It may not be the revolution’s dawn, but it’s certainly a glint in the darkness. On Monday, this country’s largest industrial labor union teamed up with the world’s largest worker-cooperative to present a plan that would put people to work in labor-driven enterprises that build worker power and communities, too.
Titled “Sustainable Jobs, Sustainable Communities: The Union Co-op Model,” the organizational proposal released at a press conference on March 26 in Pittsburgh, draws on the fifty-five year experience of the Basque-based Mondragon worker cooperatives. To quote the document:
“In contrast to a Machiavellian economic system in which the ends justify any means, the union co-op model embraces the idea that both the ends and means are equally important, meaning that treating workers well and with dignity and sustaining communities are just as important as business growth and profitability.”
It might not sound like big news to members of their local food coop but it’s revolutionary stuff in the context of industrial production. The United Steelworkers represents some 1.2 million members; the average steel plant requires millions of dollars of investment, and there’s history here when it comes to worker ownership—some of it painful.
Thirty-five years ago, when local steelworkers and a statewide religious coalition put forward a plan to transfer the Youngstown Sheet and Tube steel mill to worker and community control, the USW’s attitude was very different. As recounted by Gar Alperovitz in his (recently updated) "America Beyond Capitalism:"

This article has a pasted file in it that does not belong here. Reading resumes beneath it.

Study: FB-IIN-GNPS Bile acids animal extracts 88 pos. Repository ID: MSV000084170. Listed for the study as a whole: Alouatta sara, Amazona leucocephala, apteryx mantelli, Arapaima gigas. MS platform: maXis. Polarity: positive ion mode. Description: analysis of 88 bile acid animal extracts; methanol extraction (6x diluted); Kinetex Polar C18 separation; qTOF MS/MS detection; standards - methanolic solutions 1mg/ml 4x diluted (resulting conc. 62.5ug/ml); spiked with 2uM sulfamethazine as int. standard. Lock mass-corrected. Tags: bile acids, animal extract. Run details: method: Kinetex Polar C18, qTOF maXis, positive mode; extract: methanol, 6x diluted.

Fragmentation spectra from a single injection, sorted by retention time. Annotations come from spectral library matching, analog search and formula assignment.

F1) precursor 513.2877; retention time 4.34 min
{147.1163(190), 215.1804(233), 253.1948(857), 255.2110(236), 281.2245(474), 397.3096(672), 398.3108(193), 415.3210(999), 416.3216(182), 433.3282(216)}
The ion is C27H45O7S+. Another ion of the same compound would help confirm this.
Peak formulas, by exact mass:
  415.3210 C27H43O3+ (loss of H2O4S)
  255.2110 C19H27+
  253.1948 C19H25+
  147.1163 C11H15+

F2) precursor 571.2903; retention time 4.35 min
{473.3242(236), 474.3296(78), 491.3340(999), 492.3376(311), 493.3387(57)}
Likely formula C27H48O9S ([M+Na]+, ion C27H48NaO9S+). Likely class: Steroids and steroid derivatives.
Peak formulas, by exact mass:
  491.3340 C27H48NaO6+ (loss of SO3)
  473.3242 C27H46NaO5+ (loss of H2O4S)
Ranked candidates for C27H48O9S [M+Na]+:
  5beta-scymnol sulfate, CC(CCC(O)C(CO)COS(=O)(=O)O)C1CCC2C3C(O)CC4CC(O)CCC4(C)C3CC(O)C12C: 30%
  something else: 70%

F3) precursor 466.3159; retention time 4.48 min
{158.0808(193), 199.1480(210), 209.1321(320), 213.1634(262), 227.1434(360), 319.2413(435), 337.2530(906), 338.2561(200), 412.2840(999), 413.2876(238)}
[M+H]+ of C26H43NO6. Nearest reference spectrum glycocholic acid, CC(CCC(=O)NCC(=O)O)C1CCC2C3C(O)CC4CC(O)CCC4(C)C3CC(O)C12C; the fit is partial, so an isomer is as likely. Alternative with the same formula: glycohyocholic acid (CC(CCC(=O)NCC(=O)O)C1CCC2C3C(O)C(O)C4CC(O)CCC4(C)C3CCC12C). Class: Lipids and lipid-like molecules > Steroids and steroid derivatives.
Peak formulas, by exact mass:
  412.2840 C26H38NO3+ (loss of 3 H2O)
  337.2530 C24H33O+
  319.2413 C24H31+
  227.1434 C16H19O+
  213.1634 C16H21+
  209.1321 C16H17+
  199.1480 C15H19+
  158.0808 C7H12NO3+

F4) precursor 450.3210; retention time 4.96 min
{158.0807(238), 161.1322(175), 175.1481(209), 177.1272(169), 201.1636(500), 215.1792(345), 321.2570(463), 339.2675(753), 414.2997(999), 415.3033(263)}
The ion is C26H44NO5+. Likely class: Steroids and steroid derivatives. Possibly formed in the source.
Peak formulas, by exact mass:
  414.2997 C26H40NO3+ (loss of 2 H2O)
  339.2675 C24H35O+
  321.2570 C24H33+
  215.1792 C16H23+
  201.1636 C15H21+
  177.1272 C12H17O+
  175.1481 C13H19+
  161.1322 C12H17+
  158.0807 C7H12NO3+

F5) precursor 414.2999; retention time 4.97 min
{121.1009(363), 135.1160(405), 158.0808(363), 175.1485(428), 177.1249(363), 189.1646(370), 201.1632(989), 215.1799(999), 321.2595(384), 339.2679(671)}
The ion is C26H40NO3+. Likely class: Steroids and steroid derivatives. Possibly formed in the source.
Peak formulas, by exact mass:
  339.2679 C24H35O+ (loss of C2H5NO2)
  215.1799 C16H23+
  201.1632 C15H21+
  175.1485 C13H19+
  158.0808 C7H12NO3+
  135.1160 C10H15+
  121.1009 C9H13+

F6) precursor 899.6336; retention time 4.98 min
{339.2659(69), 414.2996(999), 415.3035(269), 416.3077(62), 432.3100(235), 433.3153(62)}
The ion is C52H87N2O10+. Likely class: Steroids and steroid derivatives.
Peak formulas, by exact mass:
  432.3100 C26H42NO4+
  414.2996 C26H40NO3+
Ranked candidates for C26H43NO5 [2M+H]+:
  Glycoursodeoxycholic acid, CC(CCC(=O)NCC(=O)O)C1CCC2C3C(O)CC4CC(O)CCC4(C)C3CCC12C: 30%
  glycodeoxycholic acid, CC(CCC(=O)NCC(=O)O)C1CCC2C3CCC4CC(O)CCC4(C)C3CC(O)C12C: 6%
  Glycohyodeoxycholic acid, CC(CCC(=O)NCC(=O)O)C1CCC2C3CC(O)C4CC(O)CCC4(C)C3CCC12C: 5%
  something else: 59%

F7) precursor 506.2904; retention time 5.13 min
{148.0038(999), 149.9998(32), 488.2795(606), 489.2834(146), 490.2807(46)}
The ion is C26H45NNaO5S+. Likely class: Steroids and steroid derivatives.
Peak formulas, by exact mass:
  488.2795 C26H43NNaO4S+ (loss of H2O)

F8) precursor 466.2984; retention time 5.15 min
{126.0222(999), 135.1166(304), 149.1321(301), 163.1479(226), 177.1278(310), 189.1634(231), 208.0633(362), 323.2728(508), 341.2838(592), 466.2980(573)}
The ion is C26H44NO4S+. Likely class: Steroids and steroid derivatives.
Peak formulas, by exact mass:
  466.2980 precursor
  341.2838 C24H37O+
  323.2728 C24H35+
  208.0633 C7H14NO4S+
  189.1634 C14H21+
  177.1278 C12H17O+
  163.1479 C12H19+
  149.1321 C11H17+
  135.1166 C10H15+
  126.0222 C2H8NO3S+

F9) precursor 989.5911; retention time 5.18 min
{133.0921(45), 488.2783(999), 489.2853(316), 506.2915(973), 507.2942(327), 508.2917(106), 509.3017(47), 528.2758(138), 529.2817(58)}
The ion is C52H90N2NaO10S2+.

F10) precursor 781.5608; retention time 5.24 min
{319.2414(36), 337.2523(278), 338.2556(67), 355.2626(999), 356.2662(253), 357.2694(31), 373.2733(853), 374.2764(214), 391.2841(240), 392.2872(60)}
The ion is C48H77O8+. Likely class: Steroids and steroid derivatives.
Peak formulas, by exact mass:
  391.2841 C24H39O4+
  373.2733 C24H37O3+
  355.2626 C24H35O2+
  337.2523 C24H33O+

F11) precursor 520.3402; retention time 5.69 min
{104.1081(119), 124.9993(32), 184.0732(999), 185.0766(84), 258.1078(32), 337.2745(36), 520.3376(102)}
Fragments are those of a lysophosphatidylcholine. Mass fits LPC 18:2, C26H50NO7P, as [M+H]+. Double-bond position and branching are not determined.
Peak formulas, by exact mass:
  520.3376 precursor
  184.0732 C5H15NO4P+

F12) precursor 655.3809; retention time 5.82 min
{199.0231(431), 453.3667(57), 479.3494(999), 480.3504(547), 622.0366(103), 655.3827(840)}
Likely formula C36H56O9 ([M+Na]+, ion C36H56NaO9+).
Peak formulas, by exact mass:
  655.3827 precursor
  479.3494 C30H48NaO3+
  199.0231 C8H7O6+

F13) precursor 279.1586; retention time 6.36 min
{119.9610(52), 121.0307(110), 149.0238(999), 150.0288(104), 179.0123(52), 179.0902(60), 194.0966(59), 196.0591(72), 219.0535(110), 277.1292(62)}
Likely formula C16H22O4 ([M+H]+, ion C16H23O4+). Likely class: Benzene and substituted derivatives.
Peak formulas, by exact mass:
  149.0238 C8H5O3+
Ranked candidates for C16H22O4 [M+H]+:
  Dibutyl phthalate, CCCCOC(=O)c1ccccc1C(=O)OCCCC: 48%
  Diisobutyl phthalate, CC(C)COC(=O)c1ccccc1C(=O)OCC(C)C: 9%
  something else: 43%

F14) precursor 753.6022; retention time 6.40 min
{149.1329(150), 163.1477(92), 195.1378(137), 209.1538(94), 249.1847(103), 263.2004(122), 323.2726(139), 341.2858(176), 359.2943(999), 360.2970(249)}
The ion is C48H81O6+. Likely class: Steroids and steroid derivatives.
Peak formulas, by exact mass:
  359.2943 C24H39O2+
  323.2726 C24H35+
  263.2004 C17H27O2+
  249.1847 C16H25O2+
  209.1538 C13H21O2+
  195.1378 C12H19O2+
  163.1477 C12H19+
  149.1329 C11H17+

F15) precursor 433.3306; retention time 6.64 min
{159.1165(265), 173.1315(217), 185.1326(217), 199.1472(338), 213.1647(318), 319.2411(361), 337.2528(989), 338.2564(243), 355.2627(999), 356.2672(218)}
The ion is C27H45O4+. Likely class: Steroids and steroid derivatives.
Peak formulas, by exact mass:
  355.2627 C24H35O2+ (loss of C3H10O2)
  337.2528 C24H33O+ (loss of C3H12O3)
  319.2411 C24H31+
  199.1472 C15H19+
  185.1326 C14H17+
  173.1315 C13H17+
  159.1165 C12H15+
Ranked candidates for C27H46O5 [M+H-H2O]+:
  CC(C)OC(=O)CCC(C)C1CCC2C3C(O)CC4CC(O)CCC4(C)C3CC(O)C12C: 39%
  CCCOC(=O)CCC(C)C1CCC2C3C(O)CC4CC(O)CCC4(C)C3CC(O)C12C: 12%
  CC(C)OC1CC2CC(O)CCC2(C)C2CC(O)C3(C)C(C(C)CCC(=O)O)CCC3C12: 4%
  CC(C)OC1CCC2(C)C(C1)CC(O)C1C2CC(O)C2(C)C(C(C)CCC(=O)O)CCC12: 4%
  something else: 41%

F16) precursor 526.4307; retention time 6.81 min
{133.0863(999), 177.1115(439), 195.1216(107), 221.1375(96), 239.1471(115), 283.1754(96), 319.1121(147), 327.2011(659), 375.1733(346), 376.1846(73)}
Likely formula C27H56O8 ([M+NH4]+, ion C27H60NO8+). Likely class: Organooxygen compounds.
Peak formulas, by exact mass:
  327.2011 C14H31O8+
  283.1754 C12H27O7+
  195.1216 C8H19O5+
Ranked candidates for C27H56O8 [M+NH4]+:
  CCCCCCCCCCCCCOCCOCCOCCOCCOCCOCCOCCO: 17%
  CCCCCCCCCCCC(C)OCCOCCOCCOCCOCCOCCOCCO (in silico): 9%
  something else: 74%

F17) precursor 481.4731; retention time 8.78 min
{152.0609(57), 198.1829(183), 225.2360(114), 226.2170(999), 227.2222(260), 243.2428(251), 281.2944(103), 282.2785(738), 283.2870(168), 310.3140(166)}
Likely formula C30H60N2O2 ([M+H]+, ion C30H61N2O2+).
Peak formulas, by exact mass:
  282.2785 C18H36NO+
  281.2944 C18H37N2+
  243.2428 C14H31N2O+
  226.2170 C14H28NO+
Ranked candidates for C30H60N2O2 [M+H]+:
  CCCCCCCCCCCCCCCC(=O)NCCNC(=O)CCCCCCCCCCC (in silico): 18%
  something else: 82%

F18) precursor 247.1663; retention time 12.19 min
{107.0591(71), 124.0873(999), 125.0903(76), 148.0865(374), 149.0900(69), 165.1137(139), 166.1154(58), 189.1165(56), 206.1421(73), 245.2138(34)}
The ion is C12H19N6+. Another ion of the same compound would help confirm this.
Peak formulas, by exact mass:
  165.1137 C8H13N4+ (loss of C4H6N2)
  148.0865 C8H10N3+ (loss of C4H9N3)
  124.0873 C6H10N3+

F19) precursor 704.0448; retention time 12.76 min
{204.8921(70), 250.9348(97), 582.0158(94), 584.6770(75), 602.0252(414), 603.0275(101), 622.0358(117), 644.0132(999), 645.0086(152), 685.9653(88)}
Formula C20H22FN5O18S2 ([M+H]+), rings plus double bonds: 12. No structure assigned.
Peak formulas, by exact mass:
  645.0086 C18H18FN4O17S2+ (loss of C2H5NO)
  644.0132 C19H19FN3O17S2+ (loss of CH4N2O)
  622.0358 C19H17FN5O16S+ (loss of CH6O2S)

“In the late 1970s the union saw worker-ownership as a threat to organizing, and it opposed efforts by local steelworkers to explore employee-owned institution-building in cities like Youngstown.”
This Monday, Leo Gerard, forward-thinking president of a very new kind of international USW, had this to say:
“To survive the boom and bust, bubble-driven economic cycles fueled by Wall Street, we must look for new ways to create and sustain good jobs on Main Street…. Worker-ownership can provide the opportunity to figure out collective alternatives to layoffs, bankruptcies, and closings.”
“The union’s gone through a huge transition,” Alperovitz told me when I reached him at his office shortly after the press conference. “This is a real declaration of a new direction for labor.”
It’s been a few years since the USW first became curious about the Mondragon cooperatives after they had a good experience working with GAMESA, a co-op friendly Spanish wind turbine outfit that opened up three plants in Pennsylvania. In 2009, with their Spanish colleagues’ help, Gerard sent a delegation to the Basque region of Spain to investigate Mondragon, now a $24 billion global operation. Since then, the USW has worked slowly with Mondragon and the Ohio Employee Ownership Center (OEOC) a university based coop-outreach center founded by one of the organizers of the Youngstown initiative, to fine tune the US version presented Monday.